“Then there is Mr Spider. He weaves tales of deceit. He will lie to get what he wants even when you know he’s lying. When he catches you in his web of deceit, the more you struggle to leave, the further inside you get sucked.”
Bikozulu: The Lacoste of Samburu
The first time she ever saw him, he was preaching in a matatu in 2006. A Githurai 44 matatu. She boarded them on her way home everyday after work. She worked as a clerk in a real estate company along Ngong Rd. On a good day, she would board the 14 seaters because they were more orderly, timely and customer friendly. A good day was a day when money was not an issue. The 44 buses were cheaper and so on this particular day of the not so rich season, she secured her favourite spot; the seat next to the window just behind the conductor’s.
(Read the previous post here.)
The closest she had ever come to a man was her father and one brother who was younger anyway. She was brought up in a Catholic family and she never lacked a rosary in her bag. An arms reach away for the times her spirit self would want to hold some prayers. Her mind had wandered off to nothing in particular. Perhaps just reflecting on how the day was and just how much more she’d want from life.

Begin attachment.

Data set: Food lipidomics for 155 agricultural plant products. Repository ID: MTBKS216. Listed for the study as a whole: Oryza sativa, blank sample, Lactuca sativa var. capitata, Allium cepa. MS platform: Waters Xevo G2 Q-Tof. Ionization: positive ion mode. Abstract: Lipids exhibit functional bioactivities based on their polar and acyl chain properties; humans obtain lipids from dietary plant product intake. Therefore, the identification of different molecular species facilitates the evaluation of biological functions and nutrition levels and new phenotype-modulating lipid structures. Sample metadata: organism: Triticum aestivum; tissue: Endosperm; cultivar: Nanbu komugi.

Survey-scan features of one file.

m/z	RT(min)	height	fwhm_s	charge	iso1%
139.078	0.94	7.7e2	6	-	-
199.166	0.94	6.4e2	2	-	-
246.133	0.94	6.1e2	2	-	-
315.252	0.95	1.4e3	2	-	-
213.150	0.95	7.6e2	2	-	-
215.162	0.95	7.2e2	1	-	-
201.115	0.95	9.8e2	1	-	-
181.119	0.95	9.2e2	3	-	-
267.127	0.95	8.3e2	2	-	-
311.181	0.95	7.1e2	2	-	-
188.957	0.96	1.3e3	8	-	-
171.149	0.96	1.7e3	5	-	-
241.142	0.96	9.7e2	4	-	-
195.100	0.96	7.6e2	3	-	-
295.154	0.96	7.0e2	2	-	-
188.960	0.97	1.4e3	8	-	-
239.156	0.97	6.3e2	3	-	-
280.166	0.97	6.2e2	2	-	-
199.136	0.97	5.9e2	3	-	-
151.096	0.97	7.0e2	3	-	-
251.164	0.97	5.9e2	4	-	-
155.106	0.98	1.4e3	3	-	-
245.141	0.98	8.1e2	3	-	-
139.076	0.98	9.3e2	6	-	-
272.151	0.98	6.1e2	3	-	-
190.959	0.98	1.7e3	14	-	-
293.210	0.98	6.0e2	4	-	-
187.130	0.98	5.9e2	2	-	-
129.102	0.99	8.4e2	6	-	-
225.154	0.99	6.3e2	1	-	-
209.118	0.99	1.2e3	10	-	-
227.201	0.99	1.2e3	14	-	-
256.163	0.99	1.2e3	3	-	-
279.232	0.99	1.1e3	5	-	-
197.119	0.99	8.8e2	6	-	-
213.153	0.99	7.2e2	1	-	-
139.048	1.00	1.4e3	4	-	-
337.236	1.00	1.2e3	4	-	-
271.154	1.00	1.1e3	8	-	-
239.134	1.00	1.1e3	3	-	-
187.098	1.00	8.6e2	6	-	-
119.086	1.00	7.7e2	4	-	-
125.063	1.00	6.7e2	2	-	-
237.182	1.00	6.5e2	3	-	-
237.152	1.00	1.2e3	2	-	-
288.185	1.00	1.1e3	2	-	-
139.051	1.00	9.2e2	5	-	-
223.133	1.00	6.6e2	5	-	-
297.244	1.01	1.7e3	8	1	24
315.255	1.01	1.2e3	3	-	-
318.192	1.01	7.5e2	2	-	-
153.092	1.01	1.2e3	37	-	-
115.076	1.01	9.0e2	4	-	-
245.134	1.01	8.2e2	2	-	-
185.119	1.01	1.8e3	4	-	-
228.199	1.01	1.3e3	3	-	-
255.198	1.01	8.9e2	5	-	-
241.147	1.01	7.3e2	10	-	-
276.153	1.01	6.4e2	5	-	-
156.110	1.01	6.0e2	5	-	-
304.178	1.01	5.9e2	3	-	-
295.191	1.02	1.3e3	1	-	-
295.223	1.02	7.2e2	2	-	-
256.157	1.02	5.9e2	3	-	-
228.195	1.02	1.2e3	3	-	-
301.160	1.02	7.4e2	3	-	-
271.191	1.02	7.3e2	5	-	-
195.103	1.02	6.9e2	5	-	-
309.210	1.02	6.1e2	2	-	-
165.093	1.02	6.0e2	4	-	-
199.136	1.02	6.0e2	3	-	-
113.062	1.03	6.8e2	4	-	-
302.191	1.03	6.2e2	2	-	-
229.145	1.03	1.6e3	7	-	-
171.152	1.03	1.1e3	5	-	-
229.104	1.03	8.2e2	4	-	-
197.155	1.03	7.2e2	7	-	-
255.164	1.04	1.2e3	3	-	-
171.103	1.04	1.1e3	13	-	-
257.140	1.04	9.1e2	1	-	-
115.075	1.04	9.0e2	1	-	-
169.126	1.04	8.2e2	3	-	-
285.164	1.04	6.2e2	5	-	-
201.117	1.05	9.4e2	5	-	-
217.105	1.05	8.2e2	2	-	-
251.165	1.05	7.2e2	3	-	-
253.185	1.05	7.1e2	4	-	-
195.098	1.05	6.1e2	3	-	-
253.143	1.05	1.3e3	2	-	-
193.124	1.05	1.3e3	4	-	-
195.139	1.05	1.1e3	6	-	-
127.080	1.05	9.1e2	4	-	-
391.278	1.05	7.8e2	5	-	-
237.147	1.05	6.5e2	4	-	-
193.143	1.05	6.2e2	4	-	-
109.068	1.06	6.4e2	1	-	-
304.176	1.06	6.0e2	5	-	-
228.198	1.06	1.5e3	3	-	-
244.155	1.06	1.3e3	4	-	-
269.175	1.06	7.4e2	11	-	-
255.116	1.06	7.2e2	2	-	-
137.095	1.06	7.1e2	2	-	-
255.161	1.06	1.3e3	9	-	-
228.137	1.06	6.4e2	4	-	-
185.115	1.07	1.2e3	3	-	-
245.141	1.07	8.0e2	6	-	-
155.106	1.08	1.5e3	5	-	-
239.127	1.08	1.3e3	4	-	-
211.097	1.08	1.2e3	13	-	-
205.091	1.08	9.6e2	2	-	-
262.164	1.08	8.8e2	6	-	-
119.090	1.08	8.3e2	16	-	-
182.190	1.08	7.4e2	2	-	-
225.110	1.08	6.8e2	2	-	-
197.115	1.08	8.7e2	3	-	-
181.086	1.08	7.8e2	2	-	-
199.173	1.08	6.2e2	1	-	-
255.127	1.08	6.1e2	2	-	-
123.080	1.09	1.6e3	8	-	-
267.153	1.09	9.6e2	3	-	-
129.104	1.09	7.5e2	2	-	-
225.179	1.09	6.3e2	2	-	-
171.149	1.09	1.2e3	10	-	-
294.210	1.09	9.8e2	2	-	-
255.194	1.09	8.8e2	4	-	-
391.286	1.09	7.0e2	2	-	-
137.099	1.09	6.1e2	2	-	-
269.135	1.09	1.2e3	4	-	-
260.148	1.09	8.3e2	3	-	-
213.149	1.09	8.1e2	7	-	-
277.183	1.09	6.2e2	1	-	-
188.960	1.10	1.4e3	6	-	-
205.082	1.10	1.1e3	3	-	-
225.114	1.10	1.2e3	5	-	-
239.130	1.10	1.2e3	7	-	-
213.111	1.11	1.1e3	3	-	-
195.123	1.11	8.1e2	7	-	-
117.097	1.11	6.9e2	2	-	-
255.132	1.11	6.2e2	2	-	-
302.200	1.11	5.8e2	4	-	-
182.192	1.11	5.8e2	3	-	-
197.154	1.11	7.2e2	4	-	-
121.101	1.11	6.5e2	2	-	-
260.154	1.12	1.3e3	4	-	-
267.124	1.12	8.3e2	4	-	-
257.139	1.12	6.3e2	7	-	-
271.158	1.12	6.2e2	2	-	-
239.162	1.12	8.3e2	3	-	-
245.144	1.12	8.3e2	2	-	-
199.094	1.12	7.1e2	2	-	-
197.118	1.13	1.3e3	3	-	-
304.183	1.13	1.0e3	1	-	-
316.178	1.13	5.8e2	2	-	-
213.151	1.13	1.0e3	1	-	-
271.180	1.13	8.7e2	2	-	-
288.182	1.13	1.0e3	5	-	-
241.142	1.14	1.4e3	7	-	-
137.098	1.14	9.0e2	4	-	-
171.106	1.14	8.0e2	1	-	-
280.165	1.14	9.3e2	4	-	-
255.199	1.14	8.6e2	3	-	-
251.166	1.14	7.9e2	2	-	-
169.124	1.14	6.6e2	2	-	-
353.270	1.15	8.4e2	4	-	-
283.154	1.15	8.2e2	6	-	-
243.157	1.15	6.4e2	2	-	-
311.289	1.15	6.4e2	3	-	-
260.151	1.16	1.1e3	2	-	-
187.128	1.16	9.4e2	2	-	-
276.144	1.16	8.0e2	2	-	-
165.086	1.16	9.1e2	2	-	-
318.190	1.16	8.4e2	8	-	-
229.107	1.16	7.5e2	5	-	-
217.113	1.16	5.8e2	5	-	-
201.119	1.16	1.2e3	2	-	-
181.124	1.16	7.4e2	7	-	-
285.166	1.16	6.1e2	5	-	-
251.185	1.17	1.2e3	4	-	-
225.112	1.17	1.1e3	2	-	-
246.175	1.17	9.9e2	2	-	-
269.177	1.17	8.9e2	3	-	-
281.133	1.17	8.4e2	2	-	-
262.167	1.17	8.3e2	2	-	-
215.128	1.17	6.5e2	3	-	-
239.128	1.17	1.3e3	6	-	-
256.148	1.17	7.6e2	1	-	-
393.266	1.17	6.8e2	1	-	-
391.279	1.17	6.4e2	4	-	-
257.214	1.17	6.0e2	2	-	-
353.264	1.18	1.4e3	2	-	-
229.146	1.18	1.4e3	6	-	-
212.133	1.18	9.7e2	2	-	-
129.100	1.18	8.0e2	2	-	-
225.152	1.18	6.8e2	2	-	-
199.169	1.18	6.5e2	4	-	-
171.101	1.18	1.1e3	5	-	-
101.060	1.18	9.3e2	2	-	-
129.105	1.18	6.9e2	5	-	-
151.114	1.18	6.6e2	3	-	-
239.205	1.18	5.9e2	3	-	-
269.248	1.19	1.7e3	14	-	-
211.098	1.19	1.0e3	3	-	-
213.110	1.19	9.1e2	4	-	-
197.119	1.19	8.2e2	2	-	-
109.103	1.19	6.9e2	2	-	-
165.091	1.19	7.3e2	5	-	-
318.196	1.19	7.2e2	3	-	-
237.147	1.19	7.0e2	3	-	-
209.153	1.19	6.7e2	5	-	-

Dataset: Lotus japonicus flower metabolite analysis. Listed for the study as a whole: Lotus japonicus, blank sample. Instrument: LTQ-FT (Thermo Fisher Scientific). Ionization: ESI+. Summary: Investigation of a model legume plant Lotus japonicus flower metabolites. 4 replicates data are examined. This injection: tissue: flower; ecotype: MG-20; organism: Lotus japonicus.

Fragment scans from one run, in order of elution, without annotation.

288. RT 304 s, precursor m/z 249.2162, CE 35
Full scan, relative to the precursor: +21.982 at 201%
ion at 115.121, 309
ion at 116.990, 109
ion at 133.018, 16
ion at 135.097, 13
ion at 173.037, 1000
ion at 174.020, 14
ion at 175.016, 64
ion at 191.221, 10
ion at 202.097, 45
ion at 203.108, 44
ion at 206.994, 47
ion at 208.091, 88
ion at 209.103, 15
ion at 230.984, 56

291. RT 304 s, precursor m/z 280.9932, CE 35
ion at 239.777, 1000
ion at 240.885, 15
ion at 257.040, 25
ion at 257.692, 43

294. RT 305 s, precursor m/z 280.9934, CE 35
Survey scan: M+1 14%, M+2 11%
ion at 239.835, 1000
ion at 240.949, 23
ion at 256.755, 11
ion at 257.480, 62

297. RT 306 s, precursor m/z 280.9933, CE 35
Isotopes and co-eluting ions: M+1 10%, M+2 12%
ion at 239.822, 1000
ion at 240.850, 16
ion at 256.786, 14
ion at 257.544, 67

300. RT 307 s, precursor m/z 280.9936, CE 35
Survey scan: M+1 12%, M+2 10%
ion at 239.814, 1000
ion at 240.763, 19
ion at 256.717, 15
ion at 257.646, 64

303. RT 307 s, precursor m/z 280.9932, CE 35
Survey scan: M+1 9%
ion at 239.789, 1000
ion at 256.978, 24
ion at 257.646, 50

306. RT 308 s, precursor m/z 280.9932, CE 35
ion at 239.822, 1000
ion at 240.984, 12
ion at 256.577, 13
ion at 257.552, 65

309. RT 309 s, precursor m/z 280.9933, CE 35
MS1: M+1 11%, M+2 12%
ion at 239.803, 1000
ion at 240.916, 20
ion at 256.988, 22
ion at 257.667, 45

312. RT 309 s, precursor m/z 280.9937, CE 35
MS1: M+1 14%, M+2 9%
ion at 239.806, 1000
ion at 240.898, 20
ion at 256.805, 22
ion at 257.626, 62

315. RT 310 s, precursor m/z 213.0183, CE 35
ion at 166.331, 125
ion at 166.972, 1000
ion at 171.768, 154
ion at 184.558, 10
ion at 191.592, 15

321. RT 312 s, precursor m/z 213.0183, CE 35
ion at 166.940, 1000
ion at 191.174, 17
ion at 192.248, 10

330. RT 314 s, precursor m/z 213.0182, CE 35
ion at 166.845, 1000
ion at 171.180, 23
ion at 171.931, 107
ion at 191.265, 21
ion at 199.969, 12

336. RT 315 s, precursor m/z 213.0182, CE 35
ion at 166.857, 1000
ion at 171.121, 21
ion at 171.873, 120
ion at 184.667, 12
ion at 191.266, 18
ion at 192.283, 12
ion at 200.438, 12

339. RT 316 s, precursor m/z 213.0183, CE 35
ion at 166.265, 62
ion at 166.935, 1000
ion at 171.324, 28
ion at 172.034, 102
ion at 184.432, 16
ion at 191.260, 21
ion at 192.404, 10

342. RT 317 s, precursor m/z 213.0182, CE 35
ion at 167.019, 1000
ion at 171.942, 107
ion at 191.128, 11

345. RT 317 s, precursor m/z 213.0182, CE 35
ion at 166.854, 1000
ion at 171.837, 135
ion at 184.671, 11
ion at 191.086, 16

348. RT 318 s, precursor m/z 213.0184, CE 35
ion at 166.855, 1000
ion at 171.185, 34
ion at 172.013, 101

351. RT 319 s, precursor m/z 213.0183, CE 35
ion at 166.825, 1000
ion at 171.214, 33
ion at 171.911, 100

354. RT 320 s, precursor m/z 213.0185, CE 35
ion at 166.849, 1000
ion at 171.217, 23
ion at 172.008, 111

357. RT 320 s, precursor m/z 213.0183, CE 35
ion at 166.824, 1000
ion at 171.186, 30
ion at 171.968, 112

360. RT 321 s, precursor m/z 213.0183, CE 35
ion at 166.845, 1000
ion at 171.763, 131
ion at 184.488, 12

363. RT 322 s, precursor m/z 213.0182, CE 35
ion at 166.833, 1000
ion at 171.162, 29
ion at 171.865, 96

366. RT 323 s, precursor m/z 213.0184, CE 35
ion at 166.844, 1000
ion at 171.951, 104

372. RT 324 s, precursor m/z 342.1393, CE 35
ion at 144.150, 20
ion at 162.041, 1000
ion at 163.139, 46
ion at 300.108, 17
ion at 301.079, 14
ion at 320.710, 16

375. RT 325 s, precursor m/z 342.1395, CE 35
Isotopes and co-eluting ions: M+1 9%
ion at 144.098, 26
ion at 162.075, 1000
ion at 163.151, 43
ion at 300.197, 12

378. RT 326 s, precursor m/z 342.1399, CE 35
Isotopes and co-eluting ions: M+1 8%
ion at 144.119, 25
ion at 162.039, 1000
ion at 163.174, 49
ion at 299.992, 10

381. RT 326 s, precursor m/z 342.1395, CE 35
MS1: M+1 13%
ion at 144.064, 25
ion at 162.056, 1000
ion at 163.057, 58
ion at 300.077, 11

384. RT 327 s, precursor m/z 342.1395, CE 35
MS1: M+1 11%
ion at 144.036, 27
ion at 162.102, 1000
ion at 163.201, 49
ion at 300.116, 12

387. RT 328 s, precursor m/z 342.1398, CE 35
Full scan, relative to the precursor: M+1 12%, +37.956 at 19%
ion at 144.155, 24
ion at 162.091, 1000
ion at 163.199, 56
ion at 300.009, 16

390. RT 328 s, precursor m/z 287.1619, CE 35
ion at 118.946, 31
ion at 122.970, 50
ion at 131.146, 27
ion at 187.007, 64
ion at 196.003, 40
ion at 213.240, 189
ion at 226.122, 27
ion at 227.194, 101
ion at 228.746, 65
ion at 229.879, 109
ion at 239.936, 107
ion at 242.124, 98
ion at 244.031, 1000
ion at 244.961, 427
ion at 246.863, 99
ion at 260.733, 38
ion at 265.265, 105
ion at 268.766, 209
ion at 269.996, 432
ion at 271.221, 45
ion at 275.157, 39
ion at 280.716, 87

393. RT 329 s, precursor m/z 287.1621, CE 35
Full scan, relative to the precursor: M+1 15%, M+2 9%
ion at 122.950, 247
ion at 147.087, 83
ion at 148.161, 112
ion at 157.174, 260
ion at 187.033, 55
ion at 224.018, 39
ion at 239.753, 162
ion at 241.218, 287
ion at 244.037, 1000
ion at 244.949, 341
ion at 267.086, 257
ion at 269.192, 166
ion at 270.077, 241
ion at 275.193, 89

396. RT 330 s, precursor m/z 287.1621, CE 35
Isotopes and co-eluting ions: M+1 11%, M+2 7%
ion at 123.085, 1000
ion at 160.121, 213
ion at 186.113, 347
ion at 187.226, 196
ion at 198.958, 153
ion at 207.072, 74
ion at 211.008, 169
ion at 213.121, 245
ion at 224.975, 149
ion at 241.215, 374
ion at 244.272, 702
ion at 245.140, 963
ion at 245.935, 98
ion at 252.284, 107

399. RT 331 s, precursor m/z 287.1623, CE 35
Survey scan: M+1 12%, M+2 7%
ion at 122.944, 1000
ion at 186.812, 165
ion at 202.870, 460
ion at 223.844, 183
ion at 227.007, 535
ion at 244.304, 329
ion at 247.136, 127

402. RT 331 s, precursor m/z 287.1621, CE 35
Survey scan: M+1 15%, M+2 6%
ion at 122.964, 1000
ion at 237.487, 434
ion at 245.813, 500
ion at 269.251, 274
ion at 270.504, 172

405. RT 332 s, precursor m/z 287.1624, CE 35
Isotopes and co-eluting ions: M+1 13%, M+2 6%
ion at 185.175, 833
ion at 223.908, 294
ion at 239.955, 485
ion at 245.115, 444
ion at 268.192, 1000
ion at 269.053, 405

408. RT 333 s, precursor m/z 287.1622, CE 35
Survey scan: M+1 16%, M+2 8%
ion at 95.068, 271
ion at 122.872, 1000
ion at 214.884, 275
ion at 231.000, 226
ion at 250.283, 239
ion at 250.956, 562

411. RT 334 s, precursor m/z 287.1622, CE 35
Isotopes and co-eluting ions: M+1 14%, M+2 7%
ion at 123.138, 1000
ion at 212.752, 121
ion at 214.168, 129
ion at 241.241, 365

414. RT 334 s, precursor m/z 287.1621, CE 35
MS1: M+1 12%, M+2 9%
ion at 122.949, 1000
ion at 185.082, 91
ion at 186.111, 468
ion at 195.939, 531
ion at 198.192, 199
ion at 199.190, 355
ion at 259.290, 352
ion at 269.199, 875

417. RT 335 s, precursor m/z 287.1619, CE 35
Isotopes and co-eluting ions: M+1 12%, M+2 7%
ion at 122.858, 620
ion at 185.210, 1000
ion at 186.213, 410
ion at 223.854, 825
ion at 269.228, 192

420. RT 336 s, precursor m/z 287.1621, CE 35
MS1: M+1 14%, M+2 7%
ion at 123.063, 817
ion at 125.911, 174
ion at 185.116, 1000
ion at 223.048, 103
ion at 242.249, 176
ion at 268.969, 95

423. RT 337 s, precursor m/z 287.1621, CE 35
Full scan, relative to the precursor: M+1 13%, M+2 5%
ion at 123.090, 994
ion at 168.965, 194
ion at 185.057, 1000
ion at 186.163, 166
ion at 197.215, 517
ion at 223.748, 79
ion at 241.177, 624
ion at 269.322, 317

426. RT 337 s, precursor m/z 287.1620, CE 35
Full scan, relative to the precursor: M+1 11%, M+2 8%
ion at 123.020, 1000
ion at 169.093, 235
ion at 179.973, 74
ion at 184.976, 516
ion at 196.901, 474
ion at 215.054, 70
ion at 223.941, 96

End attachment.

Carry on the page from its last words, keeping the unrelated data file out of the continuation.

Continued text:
It was brought back to the physical reality when her ears caught the sound of a voice that one, was not familiar in her journeys with Githurai 44 buses and two, was too stunning a male voice not to capture the attention of her 22 year old girly self. She turned to take a look. He wasn’t standing very far from her since the pulpit for all preachers in buses is just next to the door. Perhaps it’s safer there in case anyone hurls a shoe at him in rejection of his gospel or his call out for sadaka.